Fig. 3 Nylon Iockwheels fit into slots in base; a quarter turn of locking ring then seals funnel to base.
7 Connect the filtering flask or manifold to the vacuum source, with silicone rubber tubing, pour the
sample into the funnel and apply vacuum to filter the sample.
If the vacuum source is a dryair pump, such as Millipore Cat. No.
XX55 000 00, liquids should not be allowed to enter the pump intake. The
simplest way to guard against this is to install a second side-arm flask
between filtering flask (or manifold) and the pump as shown in Figure 4.
Fig. 4 Second side-arm flask connected in series keeps liquid droplets or water vapor out of pump.
8 When the sample level has lowered to the neck of the funnel, rinse down the funnel walls with about
30 ml of filtered water or appropriate solvent, not letting this liquid strike the filter surface. This flushes
residue from the walls, and helps to secure a uniform contaminant distribution on the filter surface for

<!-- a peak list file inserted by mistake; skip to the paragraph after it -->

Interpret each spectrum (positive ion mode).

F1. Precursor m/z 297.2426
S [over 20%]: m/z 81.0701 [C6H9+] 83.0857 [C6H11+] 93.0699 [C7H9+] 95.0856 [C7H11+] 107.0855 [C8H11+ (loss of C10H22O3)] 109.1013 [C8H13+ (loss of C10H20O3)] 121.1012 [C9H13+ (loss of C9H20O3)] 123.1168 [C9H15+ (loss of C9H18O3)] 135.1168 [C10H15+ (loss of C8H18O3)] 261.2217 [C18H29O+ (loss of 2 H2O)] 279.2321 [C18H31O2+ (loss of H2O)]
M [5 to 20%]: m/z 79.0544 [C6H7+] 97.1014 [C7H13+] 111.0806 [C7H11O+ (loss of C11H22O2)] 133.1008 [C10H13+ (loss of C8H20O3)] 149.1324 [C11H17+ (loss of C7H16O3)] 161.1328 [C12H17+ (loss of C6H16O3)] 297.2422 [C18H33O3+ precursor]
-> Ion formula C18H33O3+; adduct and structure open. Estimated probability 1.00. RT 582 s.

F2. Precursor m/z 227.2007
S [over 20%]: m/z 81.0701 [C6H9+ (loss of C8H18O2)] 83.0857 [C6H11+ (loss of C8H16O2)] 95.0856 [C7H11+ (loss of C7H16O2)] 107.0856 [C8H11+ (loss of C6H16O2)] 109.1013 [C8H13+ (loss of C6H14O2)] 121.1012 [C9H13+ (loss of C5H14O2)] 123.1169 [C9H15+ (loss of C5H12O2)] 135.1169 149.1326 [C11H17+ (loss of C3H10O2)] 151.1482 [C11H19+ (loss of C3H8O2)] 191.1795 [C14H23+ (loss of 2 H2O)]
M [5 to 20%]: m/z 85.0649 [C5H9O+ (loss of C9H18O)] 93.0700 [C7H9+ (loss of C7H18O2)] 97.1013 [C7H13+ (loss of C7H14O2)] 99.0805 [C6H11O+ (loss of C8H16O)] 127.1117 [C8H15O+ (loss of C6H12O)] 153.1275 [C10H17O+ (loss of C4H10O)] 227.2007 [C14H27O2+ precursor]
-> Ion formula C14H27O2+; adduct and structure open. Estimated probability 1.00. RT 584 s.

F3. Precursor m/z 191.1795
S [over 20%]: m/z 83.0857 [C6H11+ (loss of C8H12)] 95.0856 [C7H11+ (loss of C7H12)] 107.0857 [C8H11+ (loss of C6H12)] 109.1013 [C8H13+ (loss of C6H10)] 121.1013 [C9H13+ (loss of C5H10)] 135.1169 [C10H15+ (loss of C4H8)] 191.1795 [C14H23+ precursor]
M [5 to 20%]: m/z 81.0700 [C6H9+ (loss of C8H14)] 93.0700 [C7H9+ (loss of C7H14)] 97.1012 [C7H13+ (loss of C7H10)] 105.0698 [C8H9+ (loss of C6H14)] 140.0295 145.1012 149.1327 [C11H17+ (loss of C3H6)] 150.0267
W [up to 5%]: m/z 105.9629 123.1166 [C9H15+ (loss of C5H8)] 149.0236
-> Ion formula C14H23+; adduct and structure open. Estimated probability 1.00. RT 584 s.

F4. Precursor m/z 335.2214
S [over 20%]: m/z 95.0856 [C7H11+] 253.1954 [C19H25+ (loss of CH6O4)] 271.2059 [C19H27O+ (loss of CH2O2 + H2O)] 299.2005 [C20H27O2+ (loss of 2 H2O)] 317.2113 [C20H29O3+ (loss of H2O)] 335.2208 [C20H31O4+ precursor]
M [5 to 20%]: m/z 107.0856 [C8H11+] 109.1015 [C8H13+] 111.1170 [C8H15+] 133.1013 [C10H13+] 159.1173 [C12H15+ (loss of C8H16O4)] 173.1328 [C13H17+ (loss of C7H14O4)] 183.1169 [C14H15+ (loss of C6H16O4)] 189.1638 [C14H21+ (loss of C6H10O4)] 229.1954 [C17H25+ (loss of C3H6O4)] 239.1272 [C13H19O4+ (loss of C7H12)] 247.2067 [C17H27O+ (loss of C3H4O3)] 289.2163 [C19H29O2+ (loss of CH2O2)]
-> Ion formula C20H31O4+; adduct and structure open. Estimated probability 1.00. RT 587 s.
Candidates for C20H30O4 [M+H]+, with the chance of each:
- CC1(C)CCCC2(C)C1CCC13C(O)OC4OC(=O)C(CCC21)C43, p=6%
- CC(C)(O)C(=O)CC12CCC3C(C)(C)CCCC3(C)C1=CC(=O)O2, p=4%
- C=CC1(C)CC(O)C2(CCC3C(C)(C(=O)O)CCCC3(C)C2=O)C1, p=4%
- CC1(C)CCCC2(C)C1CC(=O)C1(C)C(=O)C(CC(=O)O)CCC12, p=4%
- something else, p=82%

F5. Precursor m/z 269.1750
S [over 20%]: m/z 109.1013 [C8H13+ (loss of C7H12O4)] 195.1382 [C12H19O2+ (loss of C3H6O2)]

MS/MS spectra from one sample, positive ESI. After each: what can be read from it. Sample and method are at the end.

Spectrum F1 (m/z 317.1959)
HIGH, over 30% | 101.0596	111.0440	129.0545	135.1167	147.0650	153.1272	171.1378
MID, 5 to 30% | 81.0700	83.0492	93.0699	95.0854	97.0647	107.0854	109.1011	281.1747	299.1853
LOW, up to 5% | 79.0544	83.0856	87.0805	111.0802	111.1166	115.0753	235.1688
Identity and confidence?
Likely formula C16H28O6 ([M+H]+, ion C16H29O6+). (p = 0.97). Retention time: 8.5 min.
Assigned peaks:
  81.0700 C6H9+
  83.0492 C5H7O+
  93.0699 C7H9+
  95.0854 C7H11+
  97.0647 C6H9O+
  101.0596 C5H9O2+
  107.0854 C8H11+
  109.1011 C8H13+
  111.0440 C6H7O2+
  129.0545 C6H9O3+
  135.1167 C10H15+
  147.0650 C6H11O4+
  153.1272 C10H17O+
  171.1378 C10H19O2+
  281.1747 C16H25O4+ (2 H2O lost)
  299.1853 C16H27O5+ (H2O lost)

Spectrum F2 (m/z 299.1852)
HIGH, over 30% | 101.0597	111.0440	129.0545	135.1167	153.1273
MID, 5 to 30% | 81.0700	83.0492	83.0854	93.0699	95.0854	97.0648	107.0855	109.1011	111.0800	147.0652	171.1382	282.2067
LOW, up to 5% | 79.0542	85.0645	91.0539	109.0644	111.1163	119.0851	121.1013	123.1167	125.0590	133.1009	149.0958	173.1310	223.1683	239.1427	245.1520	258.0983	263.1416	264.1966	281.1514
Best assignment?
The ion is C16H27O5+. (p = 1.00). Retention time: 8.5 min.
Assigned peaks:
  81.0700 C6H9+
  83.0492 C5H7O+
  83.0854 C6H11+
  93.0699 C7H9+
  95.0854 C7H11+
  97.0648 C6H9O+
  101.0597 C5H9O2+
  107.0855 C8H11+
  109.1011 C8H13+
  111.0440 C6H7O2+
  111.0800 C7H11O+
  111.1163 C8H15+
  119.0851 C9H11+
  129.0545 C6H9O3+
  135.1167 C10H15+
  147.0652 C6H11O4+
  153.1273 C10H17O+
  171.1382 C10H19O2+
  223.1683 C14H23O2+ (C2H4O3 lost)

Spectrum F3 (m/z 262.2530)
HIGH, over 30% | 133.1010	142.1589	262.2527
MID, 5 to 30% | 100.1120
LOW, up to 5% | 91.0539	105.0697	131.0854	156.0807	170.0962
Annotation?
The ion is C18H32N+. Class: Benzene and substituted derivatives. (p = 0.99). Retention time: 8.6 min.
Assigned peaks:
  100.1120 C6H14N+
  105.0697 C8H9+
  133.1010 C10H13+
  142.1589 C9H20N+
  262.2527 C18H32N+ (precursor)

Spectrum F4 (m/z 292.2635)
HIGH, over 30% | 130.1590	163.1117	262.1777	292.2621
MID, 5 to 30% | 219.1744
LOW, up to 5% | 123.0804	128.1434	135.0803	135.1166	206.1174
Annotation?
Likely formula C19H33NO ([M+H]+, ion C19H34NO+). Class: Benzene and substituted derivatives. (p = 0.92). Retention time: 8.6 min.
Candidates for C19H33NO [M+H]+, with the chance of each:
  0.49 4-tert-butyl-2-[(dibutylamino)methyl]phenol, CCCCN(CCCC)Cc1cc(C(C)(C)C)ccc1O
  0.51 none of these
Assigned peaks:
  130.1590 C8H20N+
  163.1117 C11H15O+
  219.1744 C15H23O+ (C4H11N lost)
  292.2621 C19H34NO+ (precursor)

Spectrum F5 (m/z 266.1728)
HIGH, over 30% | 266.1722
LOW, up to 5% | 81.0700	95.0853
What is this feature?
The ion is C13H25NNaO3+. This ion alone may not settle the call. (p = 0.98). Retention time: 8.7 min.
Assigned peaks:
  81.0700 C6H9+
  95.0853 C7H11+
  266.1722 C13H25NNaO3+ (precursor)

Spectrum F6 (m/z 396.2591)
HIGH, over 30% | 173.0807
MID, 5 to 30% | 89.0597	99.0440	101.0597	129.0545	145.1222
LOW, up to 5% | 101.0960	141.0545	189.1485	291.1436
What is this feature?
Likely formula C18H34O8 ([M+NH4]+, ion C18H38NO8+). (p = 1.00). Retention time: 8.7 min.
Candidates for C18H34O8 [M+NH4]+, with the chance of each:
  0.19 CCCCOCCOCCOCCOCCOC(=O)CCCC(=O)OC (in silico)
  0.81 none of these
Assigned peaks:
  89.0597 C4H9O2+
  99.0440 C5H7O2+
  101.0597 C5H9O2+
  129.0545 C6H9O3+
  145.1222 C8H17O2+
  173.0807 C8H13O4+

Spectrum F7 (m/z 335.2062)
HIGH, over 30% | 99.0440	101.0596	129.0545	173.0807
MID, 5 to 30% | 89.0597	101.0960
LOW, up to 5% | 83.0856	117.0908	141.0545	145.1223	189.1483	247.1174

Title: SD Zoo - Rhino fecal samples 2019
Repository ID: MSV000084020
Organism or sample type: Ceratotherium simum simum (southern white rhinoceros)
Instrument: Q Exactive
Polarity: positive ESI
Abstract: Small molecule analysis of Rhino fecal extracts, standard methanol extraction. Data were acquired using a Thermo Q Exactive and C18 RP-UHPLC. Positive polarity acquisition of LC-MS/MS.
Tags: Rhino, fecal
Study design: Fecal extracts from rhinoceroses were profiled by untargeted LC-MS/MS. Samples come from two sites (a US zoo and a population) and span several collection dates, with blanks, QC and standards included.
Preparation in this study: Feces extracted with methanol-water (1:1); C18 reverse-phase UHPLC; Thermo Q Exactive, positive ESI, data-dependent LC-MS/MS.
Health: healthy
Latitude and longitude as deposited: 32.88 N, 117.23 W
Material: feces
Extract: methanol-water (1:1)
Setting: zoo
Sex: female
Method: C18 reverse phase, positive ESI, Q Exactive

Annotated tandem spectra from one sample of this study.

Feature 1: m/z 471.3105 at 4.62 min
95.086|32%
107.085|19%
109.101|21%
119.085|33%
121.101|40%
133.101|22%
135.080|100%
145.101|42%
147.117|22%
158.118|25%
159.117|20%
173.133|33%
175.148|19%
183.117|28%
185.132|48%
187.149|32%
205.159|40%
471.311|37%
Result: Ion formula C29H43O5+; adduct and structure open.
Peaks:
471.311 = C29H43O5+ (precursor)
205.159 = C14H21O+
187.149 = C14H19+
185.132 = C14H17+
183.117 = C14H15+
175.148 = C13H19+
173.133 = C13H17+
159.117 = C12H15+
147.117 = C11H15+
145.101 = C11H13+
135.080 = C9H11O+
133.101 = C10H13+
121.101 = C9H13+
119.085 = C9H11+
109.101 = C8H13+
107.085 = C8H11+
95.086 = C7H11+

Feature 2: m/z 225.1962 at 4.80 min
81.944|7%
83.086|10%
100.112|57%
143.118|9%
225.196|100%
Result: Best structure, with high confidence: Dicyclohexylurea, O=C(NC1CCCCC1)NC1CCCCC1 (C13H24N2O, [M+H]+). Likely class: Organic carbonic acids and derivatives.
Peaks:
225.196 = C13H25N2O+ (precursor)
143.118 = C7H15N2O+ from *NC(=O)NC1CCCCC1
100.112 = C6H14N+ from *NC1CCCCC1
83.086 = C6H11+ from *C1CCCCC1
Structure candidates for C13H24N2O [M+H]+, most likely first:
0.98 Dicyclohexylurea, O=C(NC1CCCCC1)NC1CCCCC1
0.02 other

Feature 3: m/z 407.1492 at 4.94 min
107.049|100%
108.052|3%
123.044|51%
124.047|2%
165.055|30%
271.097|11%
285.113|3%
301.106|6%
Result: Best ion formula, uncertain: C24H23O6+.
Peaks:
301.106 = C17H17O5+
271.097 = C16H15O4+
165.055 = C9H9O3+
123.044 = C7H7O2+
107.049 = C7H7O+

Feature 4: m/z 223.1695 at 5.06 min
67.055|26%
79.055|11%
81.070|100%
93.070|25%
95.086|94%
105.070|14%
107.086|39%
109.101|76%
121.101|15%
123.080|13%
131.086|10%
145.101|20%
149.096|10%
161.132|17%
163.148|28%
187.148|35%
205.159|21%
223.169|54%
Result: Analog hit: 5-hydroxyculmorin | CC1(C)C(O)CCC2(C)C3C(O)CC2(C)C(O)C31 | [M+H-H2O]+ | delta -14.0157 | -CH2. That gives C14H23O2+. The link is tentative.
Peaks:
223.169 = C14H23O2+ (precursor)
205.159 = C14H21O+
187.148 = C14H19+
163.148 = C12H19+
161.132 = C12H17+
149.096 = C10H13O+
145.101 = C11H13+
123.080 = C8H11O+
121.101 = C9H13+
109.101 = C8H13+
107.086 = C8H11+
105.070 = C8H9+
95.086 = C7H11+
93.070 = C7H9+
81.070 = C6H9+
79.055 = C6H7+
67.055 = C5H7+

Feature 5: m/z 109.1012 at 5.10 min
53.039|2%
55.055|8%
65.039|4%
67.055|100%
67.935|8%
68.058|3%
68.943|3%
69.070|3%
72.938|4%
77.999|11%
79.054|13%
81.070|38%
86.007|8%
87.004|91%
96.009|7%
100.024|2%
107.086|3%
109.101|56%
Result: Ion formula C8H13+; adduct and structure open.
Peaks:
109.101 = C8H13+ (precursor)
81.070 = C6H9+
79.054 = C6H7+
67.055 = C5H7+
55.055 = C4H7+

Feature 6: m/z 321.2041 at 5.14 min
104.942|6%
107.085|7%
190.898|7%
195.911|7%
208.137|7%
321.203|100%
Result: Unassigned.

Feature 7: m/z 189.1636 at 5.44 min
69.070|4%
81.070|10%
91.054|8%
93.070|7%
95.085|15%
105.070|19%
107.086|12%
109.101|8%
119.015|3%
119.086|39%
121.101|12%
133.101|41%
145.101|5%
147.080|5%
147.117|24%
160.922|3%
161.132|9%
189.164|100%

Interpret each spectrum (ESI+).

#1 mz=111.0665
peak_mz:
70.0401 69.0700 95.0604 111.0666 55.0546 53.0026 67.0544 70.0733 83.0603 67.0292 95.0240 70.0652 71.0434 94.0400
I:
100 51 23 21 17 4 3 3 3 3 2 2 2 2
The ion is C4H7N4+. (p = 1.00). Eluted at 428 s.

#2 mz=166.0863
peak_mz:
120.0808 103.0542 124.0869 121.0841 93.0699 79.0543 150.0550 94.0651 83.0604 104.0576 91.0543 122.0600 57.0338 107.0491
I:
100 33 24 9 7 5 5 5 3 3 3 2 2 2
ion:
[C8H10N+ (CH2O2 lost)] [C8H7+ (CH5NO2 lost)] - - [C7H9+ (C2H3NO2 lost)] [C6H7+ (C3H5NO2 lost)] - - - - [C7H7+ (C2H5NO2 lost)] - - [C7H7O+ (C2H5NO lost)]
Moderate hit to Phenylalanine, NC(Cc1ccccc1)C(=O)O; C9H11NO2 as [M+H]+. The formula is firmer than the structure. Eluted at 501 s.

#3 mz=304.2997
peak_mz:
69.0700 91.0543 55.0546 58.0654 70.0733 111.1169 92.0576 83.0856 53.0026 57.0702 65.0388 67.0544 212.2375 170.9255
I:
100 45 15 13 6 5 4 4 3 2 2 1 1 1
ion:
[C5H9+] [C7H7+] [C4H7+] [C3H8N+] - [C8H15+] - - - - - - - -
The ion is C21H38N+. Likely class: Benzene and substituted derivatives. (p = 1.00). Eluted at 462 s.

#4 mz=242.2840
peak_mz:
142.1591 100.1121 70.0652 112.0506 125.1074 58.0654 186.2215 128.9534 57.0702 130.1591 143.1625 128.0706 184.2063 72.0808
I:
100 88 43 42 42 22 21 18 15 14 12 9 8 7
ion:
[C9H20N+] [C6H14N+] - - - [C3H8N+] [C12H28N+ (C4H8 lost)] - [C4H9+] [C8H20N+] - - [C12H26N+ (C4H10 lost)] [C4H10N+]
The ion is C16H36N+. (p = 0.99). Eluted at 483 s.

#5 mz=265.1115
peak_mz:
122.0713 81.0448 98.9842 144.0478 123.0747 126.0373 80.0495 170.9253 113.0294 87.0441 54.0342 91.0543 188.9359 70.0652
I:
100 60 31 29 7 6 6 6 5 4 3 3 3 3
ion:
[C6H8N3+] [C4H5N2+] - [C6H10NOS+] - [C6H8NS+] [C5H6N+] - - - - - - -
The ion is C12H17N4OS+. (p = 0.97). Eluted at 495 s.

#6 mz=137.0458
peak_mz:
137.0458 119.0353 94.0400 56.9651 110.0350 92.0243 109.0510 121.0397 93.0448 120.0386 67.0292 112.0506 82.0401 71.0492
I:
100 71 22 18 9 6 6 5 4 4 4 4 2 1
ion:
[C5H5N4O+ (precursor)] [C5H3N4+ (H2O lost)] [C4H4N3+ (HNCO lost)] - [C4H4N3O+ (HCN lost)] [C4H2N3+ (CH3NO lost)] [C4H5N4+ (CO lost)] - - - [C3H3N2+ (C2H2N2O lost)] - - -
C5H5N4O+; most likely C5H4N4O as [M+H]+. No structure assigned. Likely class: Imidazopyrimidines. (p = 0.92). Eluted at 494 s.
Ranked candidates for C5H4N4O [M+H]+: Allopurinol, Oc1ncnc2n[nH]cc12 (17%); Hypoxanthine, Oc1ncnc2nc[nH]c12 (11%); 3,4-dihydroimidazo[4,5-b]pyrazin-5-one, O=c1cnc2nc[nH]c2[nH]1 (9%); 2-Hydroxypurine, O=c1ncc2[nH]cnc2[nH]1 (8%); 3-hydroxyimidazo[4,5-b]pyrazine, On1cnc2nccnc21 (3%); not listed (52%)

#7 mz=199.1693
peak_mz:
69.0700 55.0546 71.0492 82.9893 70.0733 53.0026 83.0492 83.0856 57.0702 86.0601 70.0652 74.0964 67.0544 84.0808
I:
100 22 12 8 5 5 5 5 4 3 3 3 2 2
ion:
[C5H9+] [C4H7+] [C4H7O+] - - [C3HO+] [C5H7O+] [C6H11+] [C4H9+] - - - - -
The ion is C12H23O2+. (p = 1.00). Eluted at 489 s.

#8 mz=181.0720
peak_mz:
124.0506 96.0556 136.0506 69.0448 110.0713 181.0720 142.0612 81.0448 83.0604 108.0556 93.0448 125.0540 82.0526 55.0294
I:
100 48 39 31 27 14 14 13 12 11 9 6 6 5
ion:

statistical counting. In microbiological tests, the rinse fluid must be sterile and buffered. In other tests,
a filtered jet from the Millipore Solvent Filtering Dispenser can be used.
9 As soon as all sample and flushing fluid has passed through the filter, shutoff the vacuum and gently
rock the holder assembly to break the stopper seal and vent the flask vacuum. Rotate the locking ring
to the left until it stops, releasing the funnel from the base. Lift off the funnel and transfer the filter with
smoothtip forceps to a clean petri dish for visual particle counting, or to a prepared media pad or agar